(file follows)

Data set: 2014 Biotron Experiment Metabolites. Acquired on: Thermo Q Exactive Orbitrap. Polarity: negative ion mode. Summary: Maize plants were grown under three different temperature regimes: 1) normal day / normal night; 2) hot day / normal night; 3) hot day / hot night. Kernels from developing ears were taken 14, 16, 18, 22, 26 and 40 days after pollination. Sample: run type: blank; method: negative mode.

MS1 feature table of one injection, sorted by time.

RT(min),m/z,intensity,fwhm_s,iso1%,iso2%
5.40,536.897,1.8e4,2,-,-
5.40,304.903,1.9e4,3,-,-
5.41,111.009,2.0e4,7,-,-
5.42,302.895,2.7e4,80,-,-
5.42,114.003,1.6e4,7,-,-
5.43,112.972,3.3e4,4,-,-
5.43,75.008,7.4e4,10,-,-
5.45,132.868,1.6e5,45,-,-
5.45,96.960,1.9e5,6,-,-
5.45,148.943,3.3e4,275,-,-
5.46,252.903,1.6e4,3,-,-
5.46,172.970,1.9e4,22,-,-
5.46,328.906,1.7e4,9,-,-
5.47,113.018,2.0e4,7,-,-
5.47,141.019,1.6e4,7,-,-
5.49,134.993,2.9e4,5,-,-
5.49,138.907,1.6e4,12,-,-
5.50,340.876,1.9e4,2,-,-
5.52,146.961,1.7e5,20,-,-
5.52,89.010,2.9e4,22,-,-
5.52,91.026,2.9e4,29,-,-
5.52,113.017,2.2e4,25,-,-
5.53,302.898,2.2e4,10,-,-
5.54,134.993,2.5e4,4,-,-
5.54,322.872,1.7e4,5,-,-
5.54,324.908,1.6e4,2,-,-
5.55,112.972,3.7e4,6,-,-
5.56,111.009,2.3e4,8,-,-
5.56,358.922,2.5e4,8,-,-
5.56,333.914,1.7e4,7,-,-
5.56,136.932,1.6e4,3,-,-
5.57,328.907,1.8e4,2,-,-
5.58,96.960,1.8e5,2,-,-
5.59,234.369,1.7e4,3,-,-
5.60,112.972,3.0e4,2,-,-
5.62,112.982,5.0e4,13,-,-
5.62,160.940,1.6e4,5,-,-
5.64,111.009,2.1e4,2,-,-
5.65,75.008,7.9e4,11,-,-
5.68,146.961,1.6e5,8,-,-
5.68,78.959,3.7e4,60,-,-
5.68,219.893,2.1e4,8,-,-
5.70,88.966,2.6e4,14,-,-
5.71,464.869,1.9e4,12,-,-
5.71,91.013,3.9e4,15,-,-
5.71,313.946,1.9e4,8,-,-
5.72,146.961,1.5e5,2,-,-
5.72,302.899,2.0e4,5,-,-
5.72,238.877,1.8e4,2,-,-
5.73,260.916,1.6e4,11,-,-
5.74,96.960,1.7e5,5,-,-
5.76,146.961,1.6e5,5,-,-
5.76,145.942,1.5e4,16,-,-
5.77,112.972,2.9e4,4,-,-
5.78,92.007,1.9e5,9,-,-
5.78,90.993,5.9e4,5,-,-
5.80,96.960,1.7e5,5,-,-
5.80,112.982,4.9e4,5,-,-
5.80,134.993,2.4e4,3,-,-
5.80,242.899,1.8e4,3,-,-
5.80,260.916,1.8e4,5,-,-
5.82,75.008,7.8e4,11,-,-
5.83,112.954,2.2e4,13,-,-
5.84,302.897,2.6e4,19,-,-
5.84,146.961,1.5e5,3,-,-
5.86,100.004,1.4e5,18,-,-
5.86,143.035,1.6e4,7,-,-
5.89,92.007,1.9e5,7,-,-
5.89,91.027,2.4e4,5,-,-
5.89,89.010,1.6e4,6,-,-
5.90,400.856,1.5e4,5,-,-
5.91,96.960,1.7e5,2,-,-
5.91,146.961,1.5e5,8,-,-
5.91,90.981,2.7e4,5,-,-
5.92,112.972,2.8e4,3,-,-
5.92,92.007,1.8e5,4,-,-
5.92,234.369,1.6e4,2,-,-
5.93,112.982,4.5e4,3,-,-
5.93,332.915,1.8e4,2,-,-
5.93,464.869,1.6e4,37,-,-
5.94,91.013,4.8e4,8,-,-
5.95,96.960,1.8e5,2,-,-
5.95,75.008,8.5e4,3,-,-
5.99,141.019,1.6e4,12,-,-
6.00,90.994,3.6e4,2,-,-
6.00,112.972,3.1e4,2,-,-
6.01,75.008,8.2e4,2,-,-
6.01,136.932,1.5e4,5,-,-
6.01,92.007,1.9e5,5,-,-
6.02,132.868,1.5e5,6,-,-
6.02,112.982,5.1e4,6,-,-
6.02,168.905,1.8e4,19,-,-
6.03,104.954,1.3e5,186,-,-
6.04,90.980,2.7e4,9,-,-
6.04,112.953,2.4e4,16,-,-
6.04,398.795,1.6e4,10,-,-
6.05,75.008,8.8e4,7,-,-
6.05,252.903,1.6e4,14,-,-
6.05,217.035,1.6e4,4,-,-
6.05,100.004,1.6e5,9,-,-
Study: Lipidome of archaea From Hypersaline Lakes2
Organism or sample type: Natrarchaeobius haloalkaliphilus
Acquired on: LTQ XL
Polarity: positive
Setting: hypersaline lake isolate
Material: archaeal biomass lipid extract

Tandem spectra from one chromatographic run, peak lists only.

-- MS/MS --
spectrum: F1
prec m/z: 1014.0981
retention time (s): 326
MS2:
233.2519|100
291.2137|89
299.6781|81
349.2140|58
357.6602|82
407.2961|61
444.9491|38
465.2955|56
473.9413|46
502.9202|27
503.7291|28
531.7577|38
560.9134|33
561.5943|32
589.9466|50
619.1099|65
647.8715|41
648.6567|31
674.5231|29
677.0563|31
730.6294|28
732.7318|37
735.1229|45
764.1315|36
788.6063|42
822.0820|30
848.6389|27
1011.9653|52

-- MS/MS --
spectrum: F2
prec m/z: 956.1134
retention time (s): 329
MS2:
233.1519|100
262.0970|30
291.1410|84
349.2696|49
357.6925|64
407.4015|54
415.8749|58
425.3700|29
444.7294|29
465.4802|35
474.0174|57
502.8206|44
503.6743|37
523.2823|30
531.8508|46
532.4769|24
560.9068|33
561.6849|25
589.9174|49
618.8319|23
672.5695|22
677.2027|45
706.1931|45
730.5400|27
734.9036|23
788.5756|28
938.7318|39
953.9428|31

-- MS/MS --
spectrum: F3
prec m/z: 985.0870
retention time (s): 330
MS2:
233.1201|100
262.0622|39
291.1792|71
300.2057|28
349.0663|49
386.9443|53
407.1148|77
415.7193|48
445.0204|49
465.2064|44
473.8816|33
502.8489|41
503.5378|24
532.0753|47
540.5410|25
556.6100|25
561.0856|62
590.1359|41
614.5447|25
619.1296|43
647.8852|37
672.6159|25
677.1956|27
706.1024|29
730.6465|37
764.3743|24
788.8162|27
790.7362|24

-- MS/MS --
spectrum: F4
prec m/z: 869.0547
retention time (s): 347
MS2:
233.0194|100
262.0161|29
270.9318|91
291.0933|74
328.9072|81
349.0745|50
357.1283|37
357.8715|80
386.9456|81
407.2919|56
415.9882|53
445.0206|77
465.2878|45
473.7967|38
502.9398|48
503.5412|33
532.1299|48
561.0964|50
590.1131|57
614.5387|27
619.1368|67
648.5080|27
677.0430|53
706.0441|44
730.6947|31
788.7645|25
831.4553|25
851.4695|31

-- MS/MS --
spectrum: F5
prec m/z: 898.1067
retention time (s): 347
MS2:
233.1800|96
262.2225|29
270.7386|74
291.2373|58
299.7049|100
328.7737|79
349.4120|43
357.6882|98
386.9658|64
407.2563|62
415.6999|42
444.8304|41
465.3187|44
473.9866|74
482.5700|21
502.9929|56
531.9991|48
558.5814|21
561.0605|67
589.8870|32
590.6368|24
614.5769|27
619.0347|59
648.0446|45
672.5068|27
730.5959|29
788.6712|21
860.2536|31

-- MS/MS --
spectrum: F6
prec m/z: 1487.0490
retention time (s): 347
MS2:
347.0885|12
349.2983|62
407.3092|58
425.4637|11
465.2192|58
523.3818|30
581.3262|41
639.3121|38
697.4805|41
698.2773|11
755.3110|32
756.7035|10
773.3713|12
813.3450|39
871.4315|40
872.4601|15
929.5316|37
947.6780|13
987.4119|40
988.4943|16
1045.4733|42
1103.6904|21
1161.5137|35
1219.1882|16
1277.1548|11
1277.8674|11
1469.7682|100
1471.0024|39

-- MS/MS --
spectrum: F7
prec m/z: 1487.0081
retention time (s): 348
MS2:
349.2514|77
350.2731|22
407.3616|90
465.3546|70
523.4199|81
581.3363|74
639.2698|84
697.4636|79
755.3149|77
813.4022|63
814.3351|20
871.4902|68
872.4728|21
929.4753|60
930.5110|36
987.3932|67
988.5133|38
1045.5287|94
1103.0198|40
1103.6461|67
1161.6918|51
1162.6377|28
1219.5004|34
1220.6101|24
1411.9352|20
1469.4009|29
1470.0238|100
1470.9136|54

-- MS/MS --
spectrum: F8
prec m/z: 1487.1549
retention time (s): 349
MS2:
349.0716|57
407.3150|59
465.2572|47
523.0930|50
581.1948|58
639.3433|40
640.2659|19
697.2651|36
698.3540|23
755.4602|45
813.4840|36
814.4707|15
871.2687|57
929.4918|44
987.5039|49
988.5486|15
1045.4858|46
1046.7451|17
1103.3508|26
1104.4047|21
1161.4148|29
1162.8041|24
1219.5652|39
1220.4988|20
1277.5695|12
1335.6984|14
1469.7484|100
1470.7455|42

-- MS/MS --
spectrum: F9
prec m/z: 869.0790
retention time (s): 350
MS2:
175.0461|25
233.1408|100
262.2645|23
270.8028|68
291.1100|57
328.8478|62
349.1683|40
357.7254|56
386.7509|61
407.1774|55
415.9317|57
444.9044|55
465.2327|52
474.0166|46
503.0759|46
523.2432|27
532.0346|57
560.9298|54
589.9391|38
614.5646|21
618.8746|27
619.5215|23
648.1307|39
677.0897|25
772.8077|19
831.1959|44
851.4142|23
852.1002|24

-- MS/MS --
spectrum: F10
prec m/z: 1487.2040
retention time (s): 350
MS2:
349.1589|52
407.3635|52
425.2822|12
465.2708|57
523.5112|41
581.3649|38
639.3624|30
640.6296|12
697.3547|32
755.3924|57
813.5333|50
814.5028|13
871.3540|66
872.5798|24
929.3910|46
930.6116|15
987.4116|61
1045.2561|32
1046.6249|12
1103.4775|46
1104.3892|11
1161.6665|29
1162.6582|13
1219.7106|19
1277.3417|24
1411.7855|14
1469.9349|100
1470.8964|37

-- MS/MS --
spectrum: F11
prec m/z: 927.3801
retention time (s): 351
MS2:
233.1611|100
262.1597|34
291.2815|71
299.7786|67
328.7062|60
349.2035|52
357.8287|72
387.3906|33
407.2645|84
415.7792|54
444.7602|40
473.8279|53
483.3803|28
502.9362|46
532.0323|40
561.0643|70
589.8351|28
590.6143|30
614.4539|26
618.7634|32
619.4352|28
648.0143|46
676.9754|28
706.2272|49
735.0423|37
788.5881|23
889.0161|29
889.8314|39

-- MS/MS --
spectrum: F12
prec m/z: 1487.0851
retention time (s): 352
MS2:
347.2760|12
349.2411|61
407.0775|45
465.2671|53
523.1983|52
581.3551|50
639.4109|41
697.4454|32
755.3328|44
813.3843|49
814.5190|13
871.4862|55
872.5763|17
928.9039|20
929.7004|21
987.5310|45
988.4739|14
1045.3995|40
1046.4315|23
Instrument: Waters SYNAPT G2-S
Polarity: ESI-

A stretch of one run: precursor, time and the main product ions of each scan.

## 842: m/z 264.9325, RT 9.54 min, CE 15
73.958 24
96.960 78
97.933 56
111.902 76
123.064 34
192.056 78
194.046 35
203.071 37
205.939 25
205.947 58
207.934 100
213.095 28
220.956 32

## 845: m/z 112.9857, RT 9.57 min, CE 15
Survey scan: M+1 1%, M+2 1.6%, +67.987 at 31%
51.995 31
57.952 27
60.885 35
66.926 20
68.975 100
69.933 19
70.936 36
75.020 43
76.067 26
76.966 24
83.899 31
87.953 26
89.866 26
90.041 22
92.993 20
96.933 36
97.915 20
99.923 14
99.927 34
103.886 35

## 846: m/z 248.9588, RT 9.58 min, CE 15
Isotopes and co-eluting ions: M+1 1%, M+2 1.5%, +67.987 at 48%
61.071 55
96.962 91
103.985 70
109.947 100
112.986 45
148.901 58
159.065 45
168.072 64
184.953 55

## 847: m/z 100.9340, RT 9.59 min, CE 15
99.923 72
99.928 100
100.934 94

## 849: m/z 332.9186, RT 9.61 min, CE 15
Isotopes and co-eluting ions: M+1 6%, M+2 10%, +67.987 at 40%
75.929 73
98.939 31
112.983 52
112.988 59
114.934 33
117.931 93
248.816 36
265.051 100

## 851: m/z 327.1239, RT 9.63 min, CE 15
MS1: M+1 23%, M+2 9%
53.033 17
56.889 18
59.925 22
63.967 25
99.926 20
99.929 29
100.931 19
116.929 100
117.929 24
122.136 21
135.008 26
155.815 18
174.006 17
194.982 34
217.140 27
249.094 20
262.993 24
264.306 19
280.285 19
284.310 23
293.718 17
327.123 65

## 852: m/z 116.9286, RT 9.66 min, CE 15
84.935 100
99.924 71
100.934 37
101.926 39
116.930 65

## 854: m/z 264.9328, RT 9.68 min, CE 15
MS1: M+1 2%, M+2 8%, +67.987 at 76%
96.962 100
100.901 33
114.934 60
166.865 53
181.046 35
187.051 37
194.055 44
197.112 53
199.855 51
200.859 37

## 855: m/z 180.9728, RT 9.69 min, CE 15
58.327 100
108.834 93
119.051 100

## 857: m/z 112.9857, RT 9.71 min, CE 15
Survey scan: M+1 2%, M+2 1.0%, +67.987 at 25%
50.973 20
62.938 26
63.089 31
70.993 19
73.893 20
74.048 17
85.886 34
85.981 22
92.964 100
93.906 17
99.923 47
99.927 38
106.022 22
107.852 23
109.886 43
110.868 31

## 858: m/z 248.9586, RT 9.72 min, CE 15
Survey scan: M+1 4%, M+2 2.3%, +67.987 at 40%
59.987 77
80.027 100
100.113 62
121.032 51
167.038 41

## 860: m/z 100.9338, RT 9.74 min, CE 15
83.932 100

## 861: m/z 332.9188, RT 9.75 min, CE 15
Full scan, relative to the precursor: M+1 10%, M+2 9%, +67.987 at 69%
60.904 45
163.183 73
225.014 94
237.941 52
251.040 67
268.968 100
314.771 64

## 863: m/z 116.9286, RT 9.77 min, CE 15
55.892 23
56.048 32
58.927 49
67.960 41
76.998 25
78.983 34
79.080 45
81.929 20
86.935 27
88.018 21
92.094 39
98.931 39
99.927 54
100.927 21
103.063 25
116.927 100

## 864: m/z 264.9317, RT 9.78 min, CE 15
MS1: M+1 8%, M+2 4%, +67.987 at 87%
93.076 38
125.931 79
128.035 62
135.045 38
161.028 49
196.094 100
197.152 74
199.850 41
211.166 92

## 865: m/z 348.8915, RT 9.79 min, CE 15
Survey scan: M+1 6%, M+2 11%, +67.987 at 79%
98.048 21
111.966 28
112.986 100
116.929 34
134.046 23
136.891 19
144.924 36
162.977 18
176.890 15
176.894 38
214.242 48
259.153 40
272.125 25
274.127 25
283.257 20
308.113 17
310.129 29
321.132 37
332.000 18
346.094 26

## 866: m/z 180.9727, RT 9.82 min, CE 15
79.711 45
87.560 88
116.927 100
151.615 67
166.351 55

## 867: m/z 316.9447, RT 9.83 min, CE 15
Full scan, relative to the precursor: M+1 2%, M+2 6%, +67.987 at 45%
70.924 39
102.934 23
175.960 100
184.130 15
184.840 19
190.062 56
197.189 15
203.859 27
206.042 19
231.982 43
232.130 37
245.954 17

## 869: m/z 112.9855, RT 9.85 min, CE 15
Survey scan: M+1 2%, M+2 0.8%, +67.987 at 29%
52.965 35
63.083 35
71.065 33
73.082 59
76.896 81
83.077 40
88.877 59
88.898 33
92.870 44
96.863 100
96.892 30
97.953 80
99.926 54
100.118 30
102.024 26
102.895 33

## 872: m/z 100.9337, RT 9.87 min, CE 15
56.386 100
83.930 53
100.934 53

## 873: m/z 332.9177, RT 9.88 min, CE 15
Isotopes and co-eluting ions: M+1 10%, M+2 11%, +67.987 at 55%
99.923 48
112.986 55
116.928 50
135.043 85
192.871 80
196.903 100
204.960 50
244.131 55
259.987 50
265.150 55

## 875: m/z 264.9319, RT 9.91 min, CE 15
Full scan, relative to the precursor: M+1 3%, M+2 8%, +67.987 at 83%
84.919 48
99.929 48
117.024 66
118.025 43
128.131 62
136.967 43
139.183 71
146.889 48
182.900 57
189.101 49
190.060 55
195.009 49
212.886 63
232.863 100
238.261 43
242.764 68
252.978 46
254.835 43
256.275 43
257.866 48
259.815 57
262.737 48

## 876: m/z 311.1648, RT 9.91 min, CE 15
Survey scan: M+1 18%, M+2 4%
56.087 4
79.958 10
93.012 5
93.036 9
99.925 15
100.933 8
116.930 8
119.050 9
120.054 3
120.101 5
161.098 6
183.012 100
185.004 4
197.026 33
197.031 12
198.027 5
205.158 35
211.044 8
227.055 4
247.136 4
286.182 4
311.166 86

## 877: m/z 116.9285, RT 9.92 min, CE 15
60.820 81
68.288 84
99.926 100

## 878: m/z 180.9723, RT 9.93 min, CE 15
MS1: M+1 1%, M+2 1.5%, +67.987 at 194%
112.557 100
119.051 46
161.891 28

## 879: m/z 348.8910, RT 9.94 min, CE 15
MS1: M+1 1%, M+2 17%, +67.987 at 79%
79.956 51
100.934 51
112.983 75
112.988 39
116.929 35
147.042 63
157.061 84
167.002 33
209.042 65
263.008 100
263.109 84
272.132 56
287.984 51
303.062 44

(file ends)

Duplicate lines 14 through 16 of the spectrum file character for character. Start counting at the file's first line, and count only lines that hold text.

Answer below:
5.46,252.903,1.6e4,3,-,-
5.46,172.970,1.9e4,22,-,-
5.46,328.906,1.7e4,9,-,-